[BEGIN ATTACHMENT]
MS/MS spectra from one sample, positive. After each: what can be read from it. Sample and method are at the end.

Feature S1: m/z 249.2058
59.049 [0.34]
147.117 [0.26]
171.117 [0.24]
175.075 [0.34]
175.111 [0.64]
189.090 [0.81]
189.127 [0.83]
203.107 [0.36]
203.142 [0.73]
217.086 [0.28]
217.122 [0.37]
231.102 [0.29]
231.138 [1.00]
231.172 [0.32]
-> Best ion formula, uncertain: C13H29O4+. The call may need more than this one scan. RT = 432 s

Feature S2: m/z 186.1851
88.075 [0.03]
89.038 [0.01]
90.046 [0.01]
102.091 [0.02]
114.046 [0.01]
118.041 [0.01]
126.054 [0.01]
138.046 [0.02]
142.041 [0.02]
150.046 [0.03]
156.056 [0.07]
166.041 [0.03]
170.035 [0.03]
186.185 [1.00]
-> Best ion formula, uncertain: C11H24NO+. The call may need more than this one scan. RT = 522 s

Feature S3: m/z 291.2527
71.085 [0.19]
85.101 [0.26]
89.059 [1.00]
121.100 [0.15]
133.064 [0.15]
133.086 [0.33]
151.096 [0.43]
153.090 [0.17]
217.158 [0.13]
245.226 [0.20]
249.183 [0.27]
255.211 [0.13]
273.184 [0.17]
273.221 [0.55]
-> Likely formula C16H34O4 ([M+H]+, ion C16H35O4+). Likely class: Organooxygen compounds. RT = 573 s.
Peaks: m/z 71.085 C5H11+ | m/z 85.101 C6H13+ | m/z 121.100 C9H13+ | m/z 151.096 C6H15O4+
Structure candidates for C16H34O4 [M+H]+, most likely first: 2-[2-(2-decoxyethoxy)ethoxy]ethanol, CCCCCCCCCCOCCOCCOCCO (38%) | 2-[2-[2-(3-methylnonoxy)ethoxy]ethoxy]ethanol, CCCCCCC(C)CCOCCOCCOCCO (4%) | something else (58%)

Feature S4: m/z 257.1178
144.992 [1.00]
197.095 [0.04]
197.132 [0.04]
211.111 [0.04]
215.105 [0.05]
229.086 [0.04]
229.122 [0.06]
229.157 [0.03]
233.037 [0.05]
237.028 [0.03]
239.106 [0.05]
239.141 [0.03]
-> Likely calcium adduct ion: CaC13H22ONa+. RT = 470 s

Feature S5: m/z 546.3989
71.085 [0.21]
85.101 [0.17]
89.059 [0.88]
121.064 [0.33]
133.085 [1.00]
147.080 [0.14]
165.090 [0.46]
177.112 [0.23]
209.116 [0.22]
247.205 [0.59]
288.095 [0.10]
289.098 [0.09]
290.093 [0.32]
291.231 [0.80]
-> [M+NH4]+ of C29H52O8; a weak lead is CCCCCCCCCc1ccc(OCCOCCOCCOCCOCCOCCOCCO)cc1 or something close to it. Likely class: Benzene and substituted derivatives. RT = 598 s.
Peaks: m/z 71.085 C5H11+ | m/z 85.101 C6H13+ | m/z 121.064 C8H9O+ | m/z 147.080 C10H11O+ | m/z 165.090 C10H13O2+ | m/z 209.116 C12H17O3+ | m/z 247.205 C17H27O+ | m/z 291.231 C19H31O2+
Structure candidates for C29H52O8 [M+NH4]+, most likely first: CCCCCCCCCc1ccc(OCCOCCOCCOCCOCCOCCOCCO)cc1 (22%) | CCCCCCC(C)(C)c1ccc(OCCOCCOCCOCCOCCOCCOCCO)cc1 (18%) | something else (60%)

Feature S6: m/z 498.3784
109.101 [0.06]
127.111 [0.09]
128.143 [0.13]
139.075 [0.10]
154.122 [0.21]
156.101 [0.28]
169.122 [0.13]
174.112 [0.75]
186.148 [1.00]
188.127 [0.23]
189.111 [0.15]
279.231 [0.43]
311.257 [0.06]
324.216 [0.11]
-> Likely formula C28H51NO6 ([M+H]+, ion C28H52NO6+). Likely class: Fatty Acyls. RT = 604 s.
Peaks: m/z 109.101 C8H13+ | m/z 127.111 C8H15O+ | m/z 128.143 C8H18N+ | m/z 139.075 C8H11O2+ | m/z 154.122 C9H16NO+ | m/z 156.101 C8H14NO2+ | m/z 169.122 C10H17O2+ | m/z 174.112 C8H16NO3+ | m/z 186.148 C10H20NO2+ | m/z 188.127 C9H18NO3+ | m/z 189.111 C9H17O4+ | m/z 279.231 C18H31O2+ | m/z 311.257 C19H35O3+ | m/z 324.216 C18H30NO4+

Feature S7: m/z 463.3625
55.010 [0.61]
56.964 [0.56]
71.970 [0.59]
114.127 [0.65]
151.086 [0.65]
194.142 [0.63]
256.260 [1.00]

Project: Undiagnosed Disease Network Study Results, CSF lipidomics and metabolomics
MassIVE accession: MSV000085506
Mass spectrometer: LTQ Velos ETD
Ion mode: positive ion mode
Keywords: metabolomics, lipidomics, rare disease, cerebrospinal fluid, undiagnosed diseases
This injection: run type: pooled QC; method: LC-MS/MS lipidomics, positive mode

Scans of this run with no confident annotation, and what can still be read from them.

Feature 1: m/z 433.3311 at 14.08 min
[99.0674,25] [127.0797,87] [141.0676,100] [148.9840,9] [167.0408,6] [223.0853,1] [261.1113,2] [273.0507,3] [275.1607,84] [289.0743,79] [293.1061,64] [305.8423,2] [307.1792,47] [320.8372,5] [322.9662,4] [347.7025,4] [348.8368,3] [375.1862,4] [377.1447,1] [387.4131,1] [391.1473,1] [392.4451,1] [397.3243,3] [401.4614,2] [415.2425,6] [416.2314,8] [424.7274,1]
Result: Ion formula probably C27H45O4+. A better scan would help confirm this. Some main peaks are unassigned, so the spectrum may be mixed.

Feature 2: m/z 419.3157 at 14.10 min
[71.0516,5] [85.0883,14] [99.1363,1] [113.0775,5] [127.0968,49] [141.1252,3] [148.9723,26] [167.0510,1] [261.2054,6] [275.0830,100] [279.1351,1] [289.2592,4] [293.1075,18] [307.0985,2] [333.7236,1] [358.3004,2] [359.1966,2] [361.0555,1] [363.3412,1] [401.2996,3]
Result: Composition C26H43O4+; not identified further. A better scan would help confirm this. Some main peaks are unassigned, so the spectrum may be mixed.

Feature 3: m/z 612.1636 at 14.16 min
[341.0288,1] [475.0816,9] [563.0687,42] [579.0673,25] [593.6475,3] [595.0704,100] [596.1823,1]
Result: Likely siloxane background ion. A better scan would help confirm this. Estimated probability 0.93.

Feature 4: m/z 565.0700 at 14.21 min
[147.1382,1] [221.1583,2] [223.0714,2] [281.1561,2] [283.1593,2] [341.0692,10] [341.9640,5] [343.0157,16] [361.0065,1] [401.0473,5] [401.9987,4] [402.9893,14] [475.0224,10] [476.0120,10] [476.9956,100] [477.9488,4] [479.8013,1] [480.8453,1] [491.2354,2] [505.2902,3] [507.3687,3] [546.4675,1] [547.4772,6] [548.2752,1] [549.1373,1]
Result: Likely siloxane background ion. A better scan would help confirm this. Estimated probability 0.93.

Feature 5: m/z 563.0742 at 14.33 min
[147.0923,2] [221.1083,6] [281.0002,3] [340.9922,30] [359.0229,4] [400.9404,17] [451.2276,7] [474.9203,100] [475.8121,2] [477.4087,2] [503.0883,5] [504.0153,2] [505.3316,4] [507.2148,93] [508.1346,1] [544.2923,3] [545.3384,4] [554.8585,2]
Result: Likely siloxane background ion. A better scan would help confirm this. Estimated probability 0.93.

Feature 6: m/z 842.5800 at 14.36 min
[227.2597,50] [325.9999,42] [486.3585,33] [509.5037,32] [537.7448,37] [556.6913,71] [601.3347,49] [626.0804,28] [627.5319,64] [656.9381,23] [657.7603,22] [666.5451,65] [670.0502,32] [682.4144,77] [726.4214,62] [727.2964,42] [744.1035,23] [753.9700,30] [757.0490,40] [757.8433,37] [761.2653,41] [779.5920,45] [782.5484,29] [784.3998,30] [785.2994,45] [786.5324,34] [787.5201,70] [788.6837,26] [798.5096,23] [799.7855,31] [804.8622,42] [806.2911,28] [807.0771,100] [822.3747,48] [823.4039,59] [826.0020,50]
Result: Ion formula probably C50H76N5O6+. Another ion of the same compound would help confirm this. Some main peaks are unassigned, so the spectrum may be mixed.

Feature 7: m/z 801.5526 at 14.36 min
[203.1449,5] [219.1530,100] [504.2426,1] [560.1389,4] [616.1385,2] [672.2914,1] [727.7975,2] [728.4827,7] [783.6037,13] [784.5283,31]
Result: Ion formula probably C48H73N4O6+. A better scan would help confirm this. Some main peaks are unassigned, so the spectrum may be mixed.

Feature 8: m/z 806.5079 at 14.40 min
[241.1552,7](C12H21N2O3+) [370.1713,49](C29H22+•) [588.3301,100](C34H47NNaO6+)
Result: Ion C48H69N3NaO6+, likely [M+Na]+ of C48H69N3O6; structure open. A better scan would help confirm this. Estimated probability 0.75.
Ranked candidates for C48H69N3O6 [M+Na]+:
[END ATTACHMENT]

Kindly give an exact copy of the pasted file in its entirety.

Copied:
MS/MS spectra from one sample, positive. After each: what can be read from it. Sample and method are at the end.

Feature S1: m/z 249.2058
59.049 [0.34]
147.117 [0.26]
171.117 [0.24]
175.075 [0.34]
175.111 [0.64]
189.090 [0.81]
189.127 [0.83]
203.107 [0.36]
203.142 [0.73]
217.086 [0.28]
217.122 [0.37]
231.102 [0.29]
231.138 [1.00]
231.172 [0.32]
-> Best ion formula, uncertain: C13H29O4+. The call may need more than this one scan. RT = 432 s

Feature S2: m/z 186.1851
88.075 [0.03]
89.038 [0.01]
90.046 [0.01]
102.091 [0.02]
114.046 [0.01]
118.041 [0.01]
126.054 [0.01]
138.046 [0.02]
142.041 [0.02]
150.046 [0.03]
156.056 [0.07]
166.041 [0.03]
170.035 [0.03]
186.185 [1.00]
-> Best ion formula, uncertain: C11H24NO+. The call may need more than this one scan. RT = 522 s

Feature S3: m/z 291.2527
71.085 [0.19]
85.101 [0.26]
89.059 [1.00]
121.100 [0.15]
133.064 [0.15]
133.086 [0.33]
151.096 [0.43]
153.090 [0.17]
217.158 [0.13]
245.226 [0.20]
249.183 [0.27]
255.211 [0.13]
273.184 [0.17]
273.221 [0.55]
-> Likely formula C16H34O4 ([M+H]+, ion C16H35O4+). Likely class: Organooxygen compounds. RT = 573 s.
Peaks: m/z 71.085 C5H11+ | m/z 85.101 C6H13+ | m/z 121.100 C9H13+ | m/z 151.096 C6H15O4+
Structure candidates for C16H34O4 [M+H]+, most likely first: 2-[2-(2-decoxyethoxy)ethoxy]ethanol, CCCCCCCCCCOCCOCCOCCO (38%) | 2-[2-[2-(3-methylnonoxy)ethoxy]ethoxy]ethanol, CCCCCCC(C)CCOCCOCCOCCO (4%) | something else (58%)

Feature S4: m/z 257.1178
144.992 [1.00]
197.095 [0.04]
197.132 [0.04]
211.111 [0.04]
215.105 [0.05]
229.086 [0.04]
229.122 [0.06]
229.157 [0.03]
233.037 [0.05]
237.028 [0.03]
239.106 [0.05]
239.141 [0.03]
-> Likely calcium adduct ion: CaC13H22ONa+. RT = 470 s

Feature S5: m/z 546.3989
71.085 [0.21]
85.101 [0.17]
89.059 [0.88]
121.064 [0.33]
133.085 [1.00]
147.080 [0.14]
165.090 [0.46]
177.112 [0.23]
209.116 [0.22]
247.205 [0.59]
288.095 [0.10]
289.098 [0.09]
290.093 [0.32]
291.231 [0.80]
-> [M+NH4]+ of C29H52O8; a weak lead is CCCCCCCCCc1ccc(OCCOCCOCCOCCOCCOCCOCCO)cc1 or something close to it. Likely class: Benzene and substituted derivatives. RT = 598 s.
Peaks: m/z 71.085 C5H11+ | m/z 85.101 C6H13+ | m/z 121.064 C8H9O+ | m/z 147.080 C10H11O+ | m/z 165.090 C10H13O2+ | m/z 209.116 C12H17O3+ | m/z 247.205 C17H27O+ | m/z 291.231 C19H31O2+
Structure candidates for C29H52O8 [M+NH4]+, most likely first: CCCCCCCCCc1ccc(OCCOCCOCCOCCOCCOCCOCCO)cc1 (22%) | CCCCCCC(C)(C)c1ccc(OCCOCCOCCOCCOCCOCCOCCO)cc1 (18%) | something else (60%)

Feature S6: m/z 498.3784
109.101 [0.06]
127.111 [0.09]
128.143 [0.13]
139.075 [0.10]
154.122 [0.21]
156.101 [0.28]
169.122 [0.13]
174.112 [0.75]
186.148 [1.00]
188.127 [0.23]
189.111 [0.15]
279.231 [0.43]
311.257 [0.06]
324.216 [0.11]
-> Likely formula C28H51NO6 ([M+H]+, ion C28H52NO6+). Likely class: Fatty Acyls. RT = 604 s.
Peaks: m/z 109.101 C8H13+ | m/z 127.111 C8H15O+ | m/z 128.143 C8H18N+ | m/z 139.075 C8H11O2+ | m/z 154.122 C9H16NO+ | m/z 156.101 C8H14NO2+ | m/z 169.122 C10H17O2+ | m/z 174.112 C8H16NO3+ | m/z 186.148 C10H20NO2+ | m/z 188.127 C9H18NO3+ | m/z 189.111 C9H17O4+ | m/z 279.231 C18H31O2+ | m/z 311.257 C19H35O3+ | m/z 324.216 C18H30NO4+

Feature S7: m/z 463.3625
55.010 [0.61]
56.964 [0.56]
71.970 [0.59]
114.127 [0.65]
151.086 [0.65]
194.142 [0.63]
256.260 [1.00]

Project: Undiagnosed Disease Network Study Results, CSF lipidomics and metabolomics
MassIVE accession: MSV000085506
Mass spectrometer: LTQ Velos ETD
Ion mode: positive ion mode
Keywords: metabolomics, lipidomics, rare disease, cerebrospinal fluid, undiagnosed diseases
This injection: run type: pooled QC; method: LC-MS/MS lipidomics, positive mode

Scans of this run with no confident annotation, and what can still be read from them.

Feature 1: m/z 433.3311 at 14.08 min
[99.0674,25] [127.0797,87] [141.0676,100] [148.9840,9] [167.0408,6] [223.0853,1] [261.1113,2] [273.0507,3] [275.1607,84] [289.0743,79] [293.1061,64] [305.8423,2] [307.1792,47] [320.8372,5] [322.9662,4] [347.7025,4] [348.8368,3] [375.1862,4] [377.1447,1] [387.4131,1] [391.1473,1] [392.4451,1] [397.3243,3] [401.4614,2] [415.2425,6] [416.2314,8] [424.7274,1]
Result: Ion formula probably C27H45O4+. A better scan would help confirm this. Some main peaks are unassigned, so the spectrum may be mixed.

Feature 2: m/z 419.3157 at 14.10 min
[71.0516,5] [85.0883,14] [99.1363,1] [113.0775,5] [127.0968,49] [141.1252,3] [148.9723,26] [167.0510,1] [261.2054,6] [275.0830,100] [279.1351,1] [289.2592,4] [293.1075,18] [307.0985,2] [333.7236,1] [358.3004,2] [359.1966,2] [361.0555,1] [363.3412,1] [401.2996,3]
Result: Composition C26H43O4+; not identified further. A better scan would help confirm this. Some main peaks are unassigned, so the spectrum may be mixed.

Feature 3: m/z 612.1636 at 14.16 min
[341.0288,1] [475.0816,9] [563.0687,42] [579.0673,25] [593.6475,3] [595.0704,100] [596.1823,1]
Result: Likely siloxane background ion. A better scan would help confirm this. Estimated probability 0.93.

Feature 4: m/z 565.0700 at 14.21 min
[147.1382,1] [221.1583,2] [223.0714,2] [281.1561,2] [283.1593,2] [341.0692,10] [341.9640,5] [343.0157,16] [361.0065,1] [401.0473,5] [401.9987,4] [402.9893,14] [475.0224,10] [476.0120,10] [476.9956,100] [477.9488,4] [479.8013,1] [480.8453,1] [491.2354,2] [505.2902,3] [507.3687,3] [546.4675,1] [547.4772,6] [548.2752,1] [549.1373,1]
Result: Likely siloxane background ion. A better scan would help confirm this. Estimated probability 0.93.

Feature 5: m/z 563.0742 at 14.33 min
[147.0923,2] [221.1083,6] [281.0002,3] [340.9922,30] [359.0229,4] [400.9404,17] [451.2276,7] [474.9203,100] [475.8121,2] [477.4087,2] [503.0883,5] [504.0153,2] [505.3316,4] [507.2148,93] [508.1346,1] [544.2923,3] [545.3384,4] [554.8585,2]
Result: Likely siloxane background ion. A better scan would help confirm this. Estimated probability 0.93.

Feature 6: m/z 842.5800 at 14.36 min
[227.2597,50] [325.9999,42] [486.3585,33] [509.5037,32] [537.7448,37] [556.6913,71] [601.3347,49] [626.0804,28] [627.5319,64] [656.9381,23] [657.7603,22] [666.5451,65] [670.0502,32] [682.4144,77] [726.4214,62] [727.2964,42] [744.1035,23] [753.9700,30] [757.0490,40] [757.8433,37] [761.2653,41] [779.5920,45] [782.5484,29] [784.3998,30] [785.2994,45] [786.5324,34] [787.5201,70] [788.6837,26] [798.5096,23] [799.7855,31] [804.8622,42] [806.2911,28] [807.0771,100] [822.3747,48] [823.4039,59] [826.0020,50]
Result: Ion formula probably C50H76N5O6+. Another ion of the same compound would help confirm this. Some main peaks are unassigned, so the spectrum may be mixed.

Feature 7: m/z 801.5526 at 14.36 min
[203.1449,5] [219.1530,100] [504.2426,1] [560.1389,4] [616.1385,2] [672.2914,1] [727.7975,2] [728.4827,7] [783.6037,13] [784.5283,31]
Result: Ion formula probably C48H73N4O6+. A better scan would help confirm this. Some main peaks are unassigned, so the spectrum may be mixed.

Feature 8: m/z 806.5079 at 14.40 min
[241.1552,7](C12H21N2O3+) [370.1713,49](C29H22+•) [588.3301,100](C34H47NNaO6+)
Result: Ion C48H69N3NaO6+, likely [M+Na]+ of C48H69N3O6; structure open. A better scan would help confirm this. Estimated probability 0.75.
Ranked candidates for C48H69N3O6 [M+Na]+: